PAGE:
On the morning of September 2, with Imam Gaber away on vacation, Movant was informed by another chaplain, Reverand Prisk, that Superintendent Woods had problems with the paperwork, specifically that there was nothing to indicate that the deceased was a part of Movant’s life or had had any contact with him since his incarceration in 1999. Movant submitted a memorandum addressing these questions (Goodale application, 1st Exhibit). In speaking to Superintendent Woods later in the day, Movant was told that the trip scheduled for Sept. 2 was denied but that his application to attend the funeral, scheduled for Sept. 3, would be reconsidered. The following day, the funeral visit was denied on the ground that the decedent was “[n]ot a parent or sibling; unable to establish the deceased was living with grandmother when inmate Goodale was being raised in the home.” Movant subsequently filed a grievance and pursued its appeal, but the Superintendent’s determination was upheld at each level.

Movant challenges the determination on the ground that there was evidence of a close relationship with the decedent which was not considered (telephone records prior to 2002) and a legitimate reason for lack of communication in the following years (his aunt had become deaf and unable to speak or hold a telephone). He seeks money damages for the mental suffering that he experienced and the depression that he began to suffer after this incident.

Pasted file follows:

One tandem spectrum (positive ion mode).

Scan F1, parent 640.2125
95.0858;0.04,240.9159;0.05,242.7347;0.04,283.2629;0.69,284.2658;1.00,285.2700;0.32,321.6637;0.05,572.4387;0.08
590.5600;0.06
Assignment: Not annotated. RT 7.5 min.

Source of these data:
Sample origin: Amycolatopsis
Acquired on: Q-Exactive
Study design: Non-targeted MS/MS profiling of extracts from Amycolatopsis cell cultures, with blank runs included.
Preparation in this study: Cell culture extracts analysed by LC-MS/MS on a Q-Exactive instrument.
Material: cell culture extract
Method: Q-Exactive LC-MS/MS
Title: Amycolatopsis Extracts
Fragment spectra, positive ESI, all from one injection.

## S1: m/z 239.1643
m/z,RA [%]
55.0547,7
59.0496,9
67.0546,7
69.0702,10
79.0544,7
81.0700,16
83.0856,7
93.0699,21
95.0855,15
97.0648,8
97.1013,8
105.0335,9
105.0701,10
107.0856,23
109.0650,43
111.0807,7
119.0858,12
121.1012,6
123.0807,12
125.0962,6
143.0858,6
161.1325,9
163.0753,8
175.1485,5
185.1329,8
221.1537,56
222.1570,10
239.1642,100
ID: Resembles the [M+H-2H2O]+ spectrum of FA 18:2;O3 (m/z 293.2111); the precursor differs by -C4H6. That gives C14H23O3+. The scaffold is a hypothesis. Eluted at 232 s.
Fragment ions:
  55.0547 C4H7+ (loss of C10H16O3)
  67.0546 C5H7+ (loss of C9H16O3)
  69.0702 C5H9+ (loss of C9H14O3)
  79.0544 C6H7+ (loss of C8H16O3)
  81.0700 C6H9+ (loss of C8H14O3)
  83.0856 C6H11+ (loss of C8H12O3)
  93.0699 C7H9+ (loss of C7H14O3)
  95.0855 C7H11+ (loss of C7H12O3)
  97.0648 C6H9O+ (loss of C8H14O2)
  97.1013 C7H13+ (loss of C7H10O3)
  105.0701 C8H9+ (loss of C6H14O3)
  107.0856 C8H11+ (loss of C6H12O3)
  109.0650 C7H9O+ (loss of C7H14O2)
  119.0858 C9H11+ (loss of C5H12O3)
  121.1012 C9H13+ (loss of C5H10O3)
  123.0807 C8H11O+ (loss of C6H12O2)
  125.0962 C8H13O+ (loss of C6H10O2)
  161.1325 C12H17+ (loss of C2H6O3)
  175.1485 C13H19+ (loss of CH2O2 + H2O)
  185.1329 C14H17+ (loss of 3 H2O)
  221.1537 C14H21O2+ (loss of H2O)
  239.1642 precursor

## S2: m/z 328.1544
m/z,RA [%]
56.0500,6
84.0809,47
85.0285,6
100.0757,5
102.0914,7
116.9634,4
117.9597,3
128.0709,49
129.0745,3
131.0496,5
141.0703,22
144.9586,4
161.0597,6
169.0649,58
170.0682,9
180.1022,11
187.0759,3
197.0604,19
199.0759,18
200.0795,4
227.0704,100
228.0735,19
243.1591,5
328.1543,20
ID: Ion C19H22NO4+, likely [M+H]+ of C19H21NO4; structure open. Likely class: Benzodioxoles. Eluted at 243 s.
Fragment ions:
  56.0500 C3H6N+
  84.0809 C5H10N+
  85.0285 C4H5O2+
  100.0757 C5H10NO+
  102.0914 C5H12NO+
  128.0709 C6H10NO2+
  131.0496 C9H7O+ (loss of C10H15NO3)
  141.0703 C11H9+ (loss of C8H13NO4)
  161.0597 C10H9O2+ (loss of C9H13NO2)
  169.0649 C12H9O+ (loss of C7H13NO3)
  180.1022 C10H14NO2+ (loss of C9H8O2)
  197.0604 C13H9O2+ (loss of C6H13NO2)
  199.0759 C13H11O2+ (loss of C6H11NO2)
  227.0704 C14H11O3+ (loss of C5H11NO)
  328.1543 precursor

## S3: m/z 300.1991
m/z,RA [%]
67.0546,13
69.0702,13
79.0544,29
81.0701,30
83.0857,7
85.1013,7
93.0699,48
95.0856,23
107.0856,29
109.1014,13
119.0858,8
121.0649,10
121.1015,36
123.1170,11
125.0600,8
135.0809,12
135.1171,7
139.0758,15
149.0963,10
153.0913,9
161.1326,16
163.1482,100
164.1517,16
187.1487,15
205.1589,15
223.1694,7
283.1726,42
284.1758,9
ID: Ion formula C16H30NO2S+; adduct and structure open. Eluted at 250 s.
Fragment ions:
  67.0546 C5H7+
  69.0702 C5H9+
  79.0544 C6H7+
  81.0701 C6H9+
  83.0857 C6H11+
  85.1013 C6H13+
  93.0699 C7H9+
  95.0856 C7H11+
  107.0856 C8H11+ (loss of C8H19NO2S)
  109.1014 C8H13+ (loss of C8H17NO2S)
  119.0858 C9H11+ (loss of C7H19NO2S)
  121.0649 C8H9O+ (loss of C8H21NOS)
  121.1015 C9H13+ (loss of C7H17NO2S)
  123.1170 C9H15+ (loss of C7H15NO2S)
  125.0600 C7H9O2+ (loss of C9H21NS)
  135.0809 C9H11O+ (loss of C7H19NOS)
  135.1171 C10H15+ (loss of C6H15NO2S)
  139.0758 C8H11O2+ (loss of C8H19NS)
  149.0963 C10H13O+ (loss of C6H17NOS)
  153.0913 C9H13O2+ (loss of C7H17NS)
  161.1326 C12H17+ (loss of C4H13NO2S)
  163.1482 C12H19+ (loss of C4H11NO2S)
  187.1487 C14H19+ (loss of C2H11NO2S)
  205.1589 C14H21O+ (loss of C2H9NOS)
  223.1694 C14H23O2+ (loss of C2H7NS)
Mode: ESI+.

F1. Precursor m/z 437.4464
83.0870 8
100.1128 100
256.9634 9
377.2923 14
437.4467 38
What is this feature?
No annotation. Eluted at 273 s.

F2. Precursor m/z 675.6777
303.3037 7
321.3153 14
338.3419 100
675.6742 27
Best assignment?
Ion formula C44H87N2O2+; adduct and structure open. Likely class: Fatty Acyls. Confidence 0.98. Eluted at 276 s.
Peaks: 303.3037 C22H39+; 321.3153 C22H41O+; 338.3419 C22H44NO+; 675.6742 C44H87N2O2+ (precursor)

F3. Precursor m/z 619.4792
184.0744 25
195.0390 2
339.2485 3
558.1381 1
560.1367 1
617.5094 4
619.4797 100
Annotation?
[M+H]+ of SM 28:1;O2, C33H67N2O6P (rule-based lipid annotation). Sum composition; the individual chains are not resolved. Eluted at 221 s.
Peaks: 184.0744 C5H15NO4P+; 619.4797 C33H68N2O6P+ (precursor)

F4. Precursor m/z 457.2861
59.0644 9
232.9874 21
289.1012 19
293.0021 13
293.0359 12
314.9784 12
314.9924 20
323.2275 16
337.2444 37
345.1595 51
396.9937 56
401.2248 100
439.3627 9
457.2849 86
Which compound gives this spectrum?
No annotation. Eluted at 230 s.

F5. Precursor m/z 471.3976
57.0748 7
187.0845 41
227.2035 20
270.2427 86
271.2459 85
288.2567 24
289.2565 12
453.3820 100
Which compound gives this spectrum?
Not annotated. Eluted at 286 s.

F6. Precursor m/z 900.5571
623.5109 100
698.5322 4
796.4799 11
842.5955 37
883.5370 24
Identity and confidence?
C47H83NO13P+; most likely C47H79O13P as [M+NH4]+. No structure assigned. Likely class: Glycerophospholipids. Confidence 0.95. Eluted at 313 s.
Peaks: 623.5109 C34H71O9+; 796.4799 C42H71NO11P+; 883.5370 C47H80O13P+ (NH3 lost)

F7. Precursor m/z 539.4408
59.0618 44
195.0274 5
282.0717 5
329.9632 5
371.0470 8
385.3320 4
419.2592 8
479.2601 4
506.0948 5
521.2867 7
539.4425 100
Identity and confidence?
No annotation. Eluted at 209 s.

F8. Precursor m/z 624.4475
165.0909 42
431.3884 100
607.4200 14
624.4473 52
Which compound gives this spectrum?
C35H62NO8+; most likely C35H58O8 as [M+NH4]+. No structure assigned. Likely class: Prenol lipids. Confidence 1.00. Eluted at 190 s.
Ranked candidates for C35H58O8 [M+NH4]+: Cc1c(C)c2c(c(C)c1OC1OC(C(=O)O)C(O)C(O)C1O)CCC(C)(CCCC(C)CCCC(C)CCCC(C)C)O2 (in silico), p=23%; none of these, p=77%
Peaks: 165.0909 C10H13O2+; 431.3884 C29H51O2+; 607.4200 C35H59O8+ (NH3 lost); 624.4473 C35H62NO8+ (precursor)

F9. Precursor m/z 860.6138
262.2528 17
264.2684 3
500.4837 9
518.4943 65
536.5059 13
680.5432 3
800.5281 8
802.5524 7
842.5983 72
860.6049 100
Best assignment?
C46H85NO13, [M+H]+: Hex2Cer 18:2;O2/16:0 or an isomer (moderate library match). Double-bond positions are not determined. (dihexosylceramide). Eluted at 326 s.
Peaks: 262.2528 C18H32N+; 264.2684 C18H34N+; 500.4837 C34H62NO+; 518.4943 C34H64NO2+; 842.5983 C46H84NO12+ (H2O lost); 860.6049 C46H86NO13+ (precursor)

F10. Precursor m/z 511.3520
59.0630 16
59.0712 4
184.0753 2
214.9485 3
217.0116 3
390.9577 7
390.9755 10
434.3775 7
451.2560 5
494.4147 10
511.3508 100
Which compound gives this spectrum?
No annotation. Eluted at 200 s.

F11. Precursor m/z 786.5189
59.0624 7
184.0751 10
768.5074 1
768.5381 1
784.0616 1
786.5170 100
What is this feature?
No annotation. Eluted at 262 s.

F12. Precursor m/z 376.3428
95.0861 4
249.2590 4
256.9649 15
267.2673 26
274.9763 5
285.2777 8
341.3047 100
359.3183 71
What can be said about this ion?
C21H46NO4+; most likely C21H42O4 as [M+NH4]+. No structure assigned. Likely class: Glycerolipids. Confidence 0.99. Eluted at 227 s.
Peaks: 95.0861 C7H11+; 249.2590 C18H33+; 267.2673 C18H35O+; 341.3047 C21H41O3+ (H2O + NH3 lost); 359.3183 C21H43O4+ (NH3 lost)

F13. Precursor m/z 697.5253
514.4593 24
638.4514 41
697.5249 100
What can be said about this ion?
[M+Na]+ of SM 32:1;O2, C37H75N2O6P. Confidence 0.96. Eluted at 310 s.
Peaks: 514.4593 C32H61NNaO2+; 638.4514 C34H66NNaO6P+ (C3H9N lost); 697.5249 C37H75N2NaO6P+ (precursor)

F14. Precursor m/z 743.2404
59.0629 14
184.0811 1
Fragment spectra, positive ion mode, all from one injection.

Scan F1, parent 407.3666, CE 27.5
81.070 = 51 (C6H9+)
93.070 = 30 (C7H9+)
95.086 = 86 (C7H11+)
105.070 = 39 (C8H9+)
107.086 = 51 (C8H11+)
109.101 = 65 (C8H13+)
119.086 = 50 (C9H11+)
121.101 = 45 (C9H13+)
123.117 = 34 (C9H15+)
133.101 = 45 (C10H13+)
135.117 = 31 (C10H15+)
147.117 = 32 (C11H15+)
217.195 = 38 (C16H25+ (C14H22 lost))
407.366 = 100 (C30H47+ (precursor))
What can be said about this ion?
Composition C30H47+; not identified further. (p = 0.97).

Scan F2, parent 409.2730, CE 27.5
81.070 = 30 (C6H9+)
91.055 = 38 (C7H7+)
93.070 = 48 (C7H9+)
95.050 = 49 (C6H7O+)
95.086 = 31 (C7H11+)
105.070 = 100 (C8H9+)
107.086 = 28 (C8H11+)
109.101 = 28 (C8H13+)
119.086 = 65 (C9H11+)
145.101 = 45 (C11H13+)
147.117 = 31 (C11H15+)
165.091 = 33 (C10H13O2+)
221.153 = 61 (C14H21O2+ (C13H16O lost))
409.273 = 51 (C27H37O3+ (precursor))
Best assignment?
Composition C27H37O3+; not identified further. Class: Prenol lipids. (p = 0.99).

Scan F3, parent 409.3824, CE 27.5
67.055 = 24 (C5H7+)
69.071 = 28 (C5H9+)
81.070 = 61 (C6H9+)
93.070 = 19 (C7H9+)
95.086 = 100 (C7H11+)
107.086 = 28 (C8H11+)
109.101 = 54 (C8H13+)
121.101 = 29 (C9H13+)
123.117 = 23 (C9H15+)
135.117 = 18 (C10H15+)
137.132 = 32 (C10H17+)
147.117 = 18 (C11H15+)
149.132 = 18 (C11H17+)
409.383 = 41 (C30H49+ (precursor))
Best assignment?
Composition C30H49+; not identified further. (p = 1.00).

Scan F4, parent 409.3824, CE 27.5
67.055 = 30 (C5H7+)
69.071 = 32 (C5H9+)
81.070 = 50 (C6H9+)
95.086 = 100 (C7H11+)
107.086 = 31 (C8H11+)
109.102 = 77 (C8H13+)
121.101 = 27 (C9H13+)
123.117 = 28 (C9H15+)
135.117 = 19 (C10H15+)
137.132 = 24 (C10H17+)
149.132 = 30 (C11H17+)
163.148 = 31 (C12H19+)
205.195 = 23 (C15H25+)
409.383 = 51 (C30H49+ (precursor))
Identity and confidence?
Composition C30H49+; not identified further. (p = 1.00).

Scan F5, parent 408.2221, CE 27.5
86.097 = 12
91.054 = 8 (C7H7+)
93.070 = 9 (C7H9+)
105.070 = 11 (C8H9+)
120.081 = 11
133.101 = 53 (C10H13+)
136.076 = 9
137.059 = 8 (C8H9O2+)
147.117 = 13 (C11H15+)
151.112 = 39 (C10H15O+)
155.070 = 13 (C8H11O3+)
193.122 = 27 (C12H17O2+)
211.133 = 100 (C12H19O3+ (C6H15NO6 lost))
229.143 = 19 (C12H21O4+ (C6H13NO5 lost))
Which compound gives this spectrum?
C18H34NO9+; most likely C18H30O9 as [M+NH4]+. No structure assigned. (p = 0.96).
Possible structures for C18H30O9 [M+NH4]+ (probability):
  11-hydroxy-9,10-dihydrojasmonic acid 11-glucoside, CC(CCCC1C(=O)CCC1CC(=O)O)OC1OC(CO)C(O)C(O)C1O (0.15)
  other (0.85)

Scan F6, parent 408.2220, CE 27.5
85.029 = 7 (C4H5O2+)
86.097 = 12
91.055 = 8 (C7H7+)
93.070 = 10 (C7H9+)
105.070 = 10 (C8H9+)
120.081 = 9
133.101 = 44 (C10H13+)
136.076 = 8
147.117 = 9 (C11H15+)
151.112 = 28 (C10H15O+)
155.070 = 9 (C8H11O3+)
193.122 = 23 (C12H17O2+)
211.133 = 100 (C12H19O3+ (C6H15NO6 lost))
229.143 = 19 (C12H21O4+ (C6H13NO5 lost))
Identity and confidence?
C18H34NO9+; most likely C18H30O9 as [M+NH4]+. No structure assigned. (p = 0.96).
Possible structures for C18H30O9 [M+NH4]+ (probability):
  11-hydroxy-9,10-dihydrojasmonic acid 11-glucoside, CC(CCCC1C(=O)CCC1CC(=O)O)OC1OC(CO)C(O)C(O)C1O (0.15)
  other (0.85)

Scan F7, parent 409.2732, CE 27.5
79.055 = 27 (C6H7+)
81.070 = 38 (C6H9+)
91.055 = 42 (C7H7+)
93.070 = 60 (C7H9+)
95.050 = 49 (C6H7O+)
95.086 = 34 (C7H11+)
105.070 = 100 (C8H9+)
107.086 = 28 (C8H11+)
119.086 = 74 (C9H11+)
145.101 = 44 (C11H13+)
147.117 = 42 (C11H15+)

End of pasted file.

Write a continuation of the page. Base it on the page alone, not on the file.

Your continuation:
In determining a motion for permission to file a late claim, the Court must consider, among other relevant factors, the six factors set forth in subdivision 6 of section 10 of the Court of Claims Act: 1) whether the delay in filing the claim was excusable; 2) whether the State had notice of the essential facts constituting the claim; 3) whether the State had an opportunity to investigate the circumstances underlying the claim; 4) whether the claim appears to be meritorious; 5) whether the failure to file and serve a timely claim or serve a timely notice of intention resulted in substantial prejudice to the State; and 6) whether the movant has another available remedy. The Court in the exercise of its discretion balances these factors.